Tunnel-style may be best for left coast snow (I include n-Calif with the PNW due to its propensity for heavy, wet snow--both in the southern Cascades and northern Sierra). An example would be the Early Winters Omnipotent, which Bill Nicolai specifically designed to fend off the heavy Cascade snow. It was highly regarded by NW climbers. I went with the single-wall EW Winterlite as a lighter, less "bomber" option after having a really bad winter experience with an a-frame "mountain" tent with separate fly. To this day the Winterlite is probably my best winter tent.
Regardless of design, you will still have to get up and dig out periodically. Here's where an igloo or snow cave can be superior (if a heck of a lot more work). You just have to keep your airflow open.
Originally Posted By Pika
IME there are really no tents that work really well in the wet snowfalls of the PNW. There are just tents that work less badly than others.
Well truly bombproof tents like the full weight biblers (bibler bombshelter, eldorado, etc. come close - you do still have to keep them dug out to some extent of course. You'll have a lot easier time with something like that than you will something like a shangri la in that kind of weather. Of course the tent is a heck of a lot heavier but hey - that's winter camping!
Would I carry such a thing the rest of the year or somewhere I don't expect to need it? heck no.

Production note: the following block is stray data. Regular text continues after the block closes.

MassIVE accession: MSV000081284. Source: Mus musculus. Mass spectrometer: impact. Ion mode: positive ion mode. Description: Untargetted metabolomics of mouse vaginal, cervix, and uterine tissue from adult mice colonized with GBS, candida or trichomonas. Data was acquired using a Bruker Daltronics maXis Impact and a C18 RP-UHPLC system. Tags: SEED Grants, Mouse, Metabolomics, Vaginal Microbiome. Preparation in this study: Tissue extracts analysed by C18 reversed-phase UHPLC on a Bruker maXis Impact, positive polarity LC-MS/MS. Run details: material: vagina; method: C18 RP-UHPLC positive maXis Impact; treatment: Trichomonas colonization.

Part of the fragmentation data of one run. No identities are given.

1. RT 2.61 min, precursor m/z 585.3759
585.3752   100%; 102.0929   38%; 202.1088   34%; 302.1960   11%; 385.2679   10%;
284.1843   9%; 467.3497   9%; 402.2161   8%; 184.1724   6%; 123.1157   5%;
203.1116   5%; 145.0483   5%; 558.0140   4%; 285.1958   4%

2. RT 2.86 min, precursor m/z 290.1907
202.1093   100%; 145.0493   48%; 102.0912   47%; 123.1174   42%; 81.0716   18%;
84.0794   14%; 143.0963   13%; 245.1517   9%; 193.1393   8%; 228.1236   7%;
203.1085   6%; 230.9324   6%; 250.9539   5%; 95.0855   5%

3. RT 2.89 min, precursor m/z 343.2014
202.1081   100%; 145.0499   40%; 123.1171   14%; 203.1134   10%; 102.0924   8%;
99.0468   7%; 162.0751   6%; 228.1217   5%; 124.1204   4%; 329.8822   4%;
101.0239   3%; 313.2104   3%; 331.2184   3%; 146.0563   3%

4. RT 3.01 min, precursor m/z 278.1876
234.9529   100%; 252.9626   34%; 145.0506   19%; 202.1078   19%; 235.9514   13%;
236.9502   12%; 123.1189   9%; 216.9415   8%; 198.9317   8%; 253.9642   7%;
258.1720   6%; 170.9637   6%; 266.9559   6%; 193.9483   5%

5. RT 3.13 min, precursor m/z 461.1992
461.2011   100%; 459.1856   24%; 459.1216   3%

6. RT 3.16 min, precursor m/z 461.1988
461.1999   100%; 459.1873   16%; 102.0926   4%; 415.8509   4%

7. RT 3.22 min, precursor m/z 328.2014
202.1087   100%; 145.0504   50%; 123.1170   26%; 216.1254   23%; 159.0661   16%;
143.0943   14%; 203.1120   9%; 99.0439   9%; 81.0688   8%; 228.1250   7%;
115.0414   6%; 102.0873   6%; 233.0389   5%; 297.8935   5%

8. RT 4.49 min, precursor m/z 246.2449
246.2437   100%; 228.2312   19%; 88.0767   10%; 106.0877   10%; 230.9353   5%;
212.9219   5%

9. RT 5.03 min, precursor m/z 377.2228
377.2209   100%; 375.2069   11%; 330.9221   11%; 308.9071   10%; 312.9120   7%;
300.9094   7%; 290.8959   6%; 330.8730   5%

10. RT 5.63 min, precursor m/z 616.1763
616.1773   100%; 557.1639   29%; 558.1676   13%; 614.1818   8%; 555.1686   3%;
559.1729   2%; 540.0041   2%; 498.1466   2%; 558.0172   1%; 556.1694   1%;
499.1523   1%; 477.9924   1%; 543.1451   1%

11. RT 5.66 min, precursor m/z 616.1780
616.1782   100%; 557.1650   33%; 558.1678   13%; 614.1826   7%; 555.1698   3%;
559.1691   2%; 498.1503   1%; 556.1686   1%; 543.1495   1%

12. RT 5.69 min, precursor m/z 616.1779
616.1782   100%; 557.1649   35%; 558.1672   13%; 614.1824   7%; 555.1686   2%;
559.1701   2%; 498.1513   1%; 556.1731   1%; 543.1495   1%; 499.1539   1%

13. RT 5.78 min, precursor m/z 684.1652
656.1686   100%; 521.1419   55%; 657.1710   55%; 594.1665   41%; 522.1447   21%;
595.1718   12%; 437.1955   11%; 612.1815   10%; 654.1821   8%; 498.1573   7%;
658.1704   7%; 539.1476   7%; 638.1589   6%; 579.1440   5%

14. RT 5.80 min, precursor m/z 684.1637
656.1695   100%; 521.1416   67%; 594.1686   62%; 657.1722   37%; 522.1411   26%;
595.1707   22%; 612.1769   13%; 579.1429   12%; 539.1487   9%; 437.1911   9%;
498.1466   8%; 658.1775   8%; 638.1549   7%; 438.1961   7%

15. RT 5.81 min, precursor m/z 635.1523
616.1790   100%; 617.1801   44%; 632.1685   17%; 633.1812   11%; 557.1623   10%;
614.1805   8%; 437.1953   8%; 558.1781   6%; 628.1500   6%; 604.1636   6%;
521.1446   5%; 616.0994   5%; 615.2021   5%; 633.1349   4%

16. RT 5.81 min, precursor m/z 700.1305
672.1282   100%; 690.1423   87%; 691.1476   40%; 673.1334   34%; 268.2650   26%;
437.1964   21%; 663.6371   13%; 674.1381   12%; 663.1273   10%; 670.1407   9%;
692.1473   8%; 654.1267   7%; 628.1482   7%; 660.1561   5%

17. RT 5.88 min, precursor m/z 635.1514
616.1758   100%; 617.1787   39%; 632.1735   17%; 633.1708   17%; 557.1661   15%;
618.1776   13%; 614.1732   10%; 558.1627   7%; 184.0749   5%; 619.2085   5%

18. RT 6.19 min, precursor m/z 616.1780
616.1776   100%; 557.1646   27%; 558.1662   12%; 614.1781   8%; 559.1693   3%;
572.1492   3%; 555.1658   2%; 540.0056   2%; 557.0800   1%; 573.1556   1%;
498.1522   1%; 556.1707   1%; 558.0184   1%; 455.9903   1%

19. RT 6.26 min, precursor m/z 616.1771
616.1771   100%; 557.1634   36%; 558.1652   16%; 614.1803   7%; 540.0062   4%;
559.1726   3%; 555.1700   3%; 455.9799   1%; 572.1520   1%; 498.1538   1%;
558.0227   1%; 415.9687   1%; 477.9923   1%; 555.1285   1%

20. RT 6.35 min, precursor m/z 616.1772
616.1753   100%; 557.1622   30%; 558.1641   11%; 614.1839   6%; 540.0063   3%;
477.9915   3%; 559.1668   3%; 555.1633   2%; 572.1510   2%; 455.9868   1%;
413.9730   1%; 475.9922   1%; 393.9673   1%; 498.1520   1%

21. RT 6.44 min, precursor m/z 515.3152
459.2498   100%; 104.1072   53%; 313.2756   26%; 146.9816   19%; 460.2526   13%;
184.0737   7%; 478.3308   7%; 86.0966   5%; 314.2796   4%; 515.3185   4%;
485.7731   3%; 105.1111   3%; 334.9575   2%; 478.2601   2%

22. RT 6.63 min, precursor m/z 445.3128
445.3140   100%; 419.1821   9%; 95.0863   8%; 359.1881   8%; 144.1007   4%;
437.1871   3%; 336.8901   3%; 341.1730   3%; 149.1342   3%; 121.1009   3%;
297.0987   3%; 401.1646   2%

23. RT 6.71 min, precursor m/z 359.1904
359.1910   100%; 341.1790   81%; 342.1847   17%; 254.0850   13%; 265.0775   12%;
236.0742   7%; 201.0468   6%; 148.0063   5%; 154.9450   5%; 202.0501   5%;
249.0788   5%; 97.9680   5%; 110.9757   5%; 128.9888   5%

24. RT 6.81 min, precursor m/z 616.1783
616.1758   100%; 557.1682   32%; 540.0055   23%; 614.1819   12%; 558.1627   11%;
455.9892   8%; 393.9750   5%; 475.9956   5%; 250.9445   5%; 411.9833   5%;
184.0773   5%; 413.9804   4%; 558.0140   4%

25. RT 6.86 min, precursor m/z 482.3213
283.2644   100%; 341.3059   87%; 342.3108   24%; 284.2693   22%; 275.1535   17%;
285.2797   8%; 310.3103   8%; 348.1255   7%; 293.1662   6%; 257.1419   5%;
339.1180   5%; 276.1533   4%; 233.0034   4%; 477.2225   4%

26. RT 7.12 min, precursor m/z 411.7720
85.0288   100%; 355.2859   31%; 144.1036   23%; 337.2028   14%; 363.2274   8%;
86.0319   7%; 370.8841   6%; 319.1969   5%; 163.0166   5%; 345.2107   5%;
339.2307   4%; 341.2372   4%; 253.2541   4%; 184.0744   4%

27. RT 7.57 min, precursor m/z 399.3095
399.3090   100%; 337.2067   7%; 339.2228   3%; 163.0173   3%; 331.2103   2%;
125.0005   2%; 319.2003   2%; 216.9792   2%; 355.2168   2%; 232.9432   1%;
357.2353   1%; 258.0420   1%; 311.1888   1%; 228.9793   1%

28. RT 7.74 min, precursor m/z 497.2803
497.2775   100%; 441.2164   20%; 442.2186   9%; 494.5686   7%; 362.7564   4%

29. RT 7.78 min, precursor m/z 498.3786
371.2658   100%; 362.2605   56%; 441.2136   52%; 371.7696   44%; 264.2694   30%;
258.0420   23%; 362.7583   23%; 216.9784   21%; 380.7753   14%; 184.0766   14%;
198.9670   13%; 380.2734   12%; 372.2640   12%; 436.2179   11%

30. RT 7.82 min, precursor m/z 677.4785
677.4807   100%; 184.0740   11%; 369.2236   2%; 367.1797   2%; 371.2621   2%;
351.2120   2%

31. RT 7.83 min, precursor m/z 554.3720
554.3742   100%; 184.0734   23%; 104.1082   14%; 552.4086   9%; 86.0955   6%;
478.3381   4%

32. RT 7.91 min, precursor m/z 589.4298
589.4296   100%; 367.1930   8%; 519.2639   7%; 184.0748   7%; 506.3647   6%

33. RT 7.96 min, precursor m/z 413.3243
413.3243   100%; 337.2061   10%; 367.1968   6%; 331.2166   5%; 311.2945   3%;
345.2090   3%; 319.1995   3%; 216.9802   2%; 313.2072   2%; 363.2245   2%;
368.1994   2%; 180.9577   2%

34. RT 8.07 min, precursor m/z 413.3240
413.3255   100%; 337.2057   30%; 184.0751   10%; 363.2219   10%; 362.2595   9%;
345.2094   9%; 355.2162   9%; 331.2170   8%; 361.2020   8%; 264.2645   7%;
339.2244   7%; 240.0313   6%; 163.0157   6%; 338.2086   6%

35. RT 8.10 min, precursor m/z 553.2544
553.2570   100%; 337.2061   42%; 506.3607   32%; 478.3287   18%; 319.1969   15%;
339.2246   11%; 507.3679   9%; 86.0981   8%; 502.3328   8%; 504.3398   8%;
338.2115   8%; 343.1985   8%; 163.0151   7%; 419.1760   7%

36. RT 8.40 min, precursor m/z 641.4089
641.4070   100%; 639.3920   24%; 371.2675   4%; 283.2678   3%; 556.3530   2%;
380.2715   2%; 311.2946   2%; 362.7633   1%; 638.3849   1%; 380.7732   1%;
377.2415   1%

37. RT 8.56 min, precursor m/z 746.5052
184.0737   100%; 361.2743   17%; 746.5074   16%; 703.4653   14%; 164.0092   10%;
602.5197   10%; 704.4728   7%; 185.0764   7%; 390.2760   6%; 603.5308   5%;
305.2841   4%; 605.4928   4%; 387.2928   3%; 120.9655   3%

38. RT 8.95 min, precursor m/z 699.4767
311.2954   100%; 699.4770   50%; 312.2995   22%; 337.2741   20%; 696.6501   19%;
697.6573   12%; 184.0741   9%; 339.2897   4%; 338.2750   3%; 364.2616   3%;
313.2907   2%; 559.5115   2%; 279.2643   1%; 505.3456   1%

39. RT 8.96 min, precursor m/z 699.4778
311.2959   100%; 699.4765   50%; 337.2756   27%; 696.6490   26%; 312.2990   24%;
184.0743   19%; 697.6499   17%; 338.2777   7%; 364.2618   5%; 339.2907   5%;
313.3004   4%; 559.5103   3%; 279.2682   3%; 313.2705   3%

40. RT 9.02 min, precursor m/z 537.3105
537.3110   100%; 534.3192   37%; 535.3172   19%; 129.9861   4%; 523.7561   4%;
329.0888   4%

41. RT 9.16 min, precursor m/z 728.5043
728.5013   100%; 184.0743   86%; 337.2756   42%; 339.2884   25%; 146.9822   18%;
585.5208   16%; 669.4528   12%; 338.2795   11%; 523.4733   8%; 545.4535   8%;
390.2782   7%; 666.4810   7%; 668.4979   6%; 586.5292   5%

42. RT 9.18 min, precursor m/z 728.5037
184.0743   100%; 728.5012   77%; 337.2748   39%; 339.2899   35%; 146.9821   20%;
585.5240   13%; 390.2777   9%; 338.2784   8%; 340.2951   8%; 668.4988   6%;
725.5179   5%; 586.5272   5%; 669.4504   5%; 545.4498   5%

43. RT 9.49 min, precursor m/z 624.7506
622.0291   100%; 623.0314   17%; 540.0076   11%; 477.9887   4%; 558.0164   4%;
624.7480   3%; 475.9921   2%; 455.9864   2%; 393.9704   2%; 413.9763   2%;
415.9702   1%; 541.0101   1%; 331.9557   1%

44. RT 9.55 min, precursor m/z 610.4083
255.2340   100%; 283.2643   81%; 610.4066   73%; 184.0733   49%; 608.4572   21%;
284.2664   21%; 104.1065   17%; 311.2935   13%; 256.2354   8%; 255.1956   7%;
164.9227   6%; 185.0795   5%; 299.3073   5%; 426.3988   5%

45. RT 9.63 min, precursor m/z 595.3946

My Bibler Eldorado weighs in at 68 oz and is true winter expedition tent BUT it can flap in high winds, and a 3-4 pole dome tent makes a quieter storm tent. If you consider the Roman arch which carries the load down is parabolic sides and look at a dome, I think you can see that a dome can have a great snow load on it and the load actually doesn't crush the tent.
I have never shoveled out a tent at night. I refuse and sometimes I have to push up through a lot of snow in the morning to get out. The worse snow I ever camped in dropped about 30" of wet snow on us and it did try to crush the sides of my Eldorado in. Still I didn't shovel, still inside my sleeping bag, I put my back against one wall and my feet on the other wall and pushed the snow away about three times. This packed a layer of snow just outside the tent so it was kinda like having the tent pitched inside a snow cave. It was really quiet after it was buried.
The Moss Superfly4 pyramid tent that I have for sale was pitched between my buddies tent and mine as we were using it as a cook tent in the great storm. I heard the wood center pole snap in the night. If we had been in it, instead my buddy would have shoveled around it and we could have pushed the sides out. This pyramid has two large screened windows and an interior snow flap to put gear or snow on to seal the bottom down, so its a true all season tent. The trouble with a center poled tent in deep snow is that the snow builds up on the lower edges and if not removed it will either rip or snap the center pole. Jim
These are my own opinions based on wisdom earned through many wrong decisions. Your mileage may vary.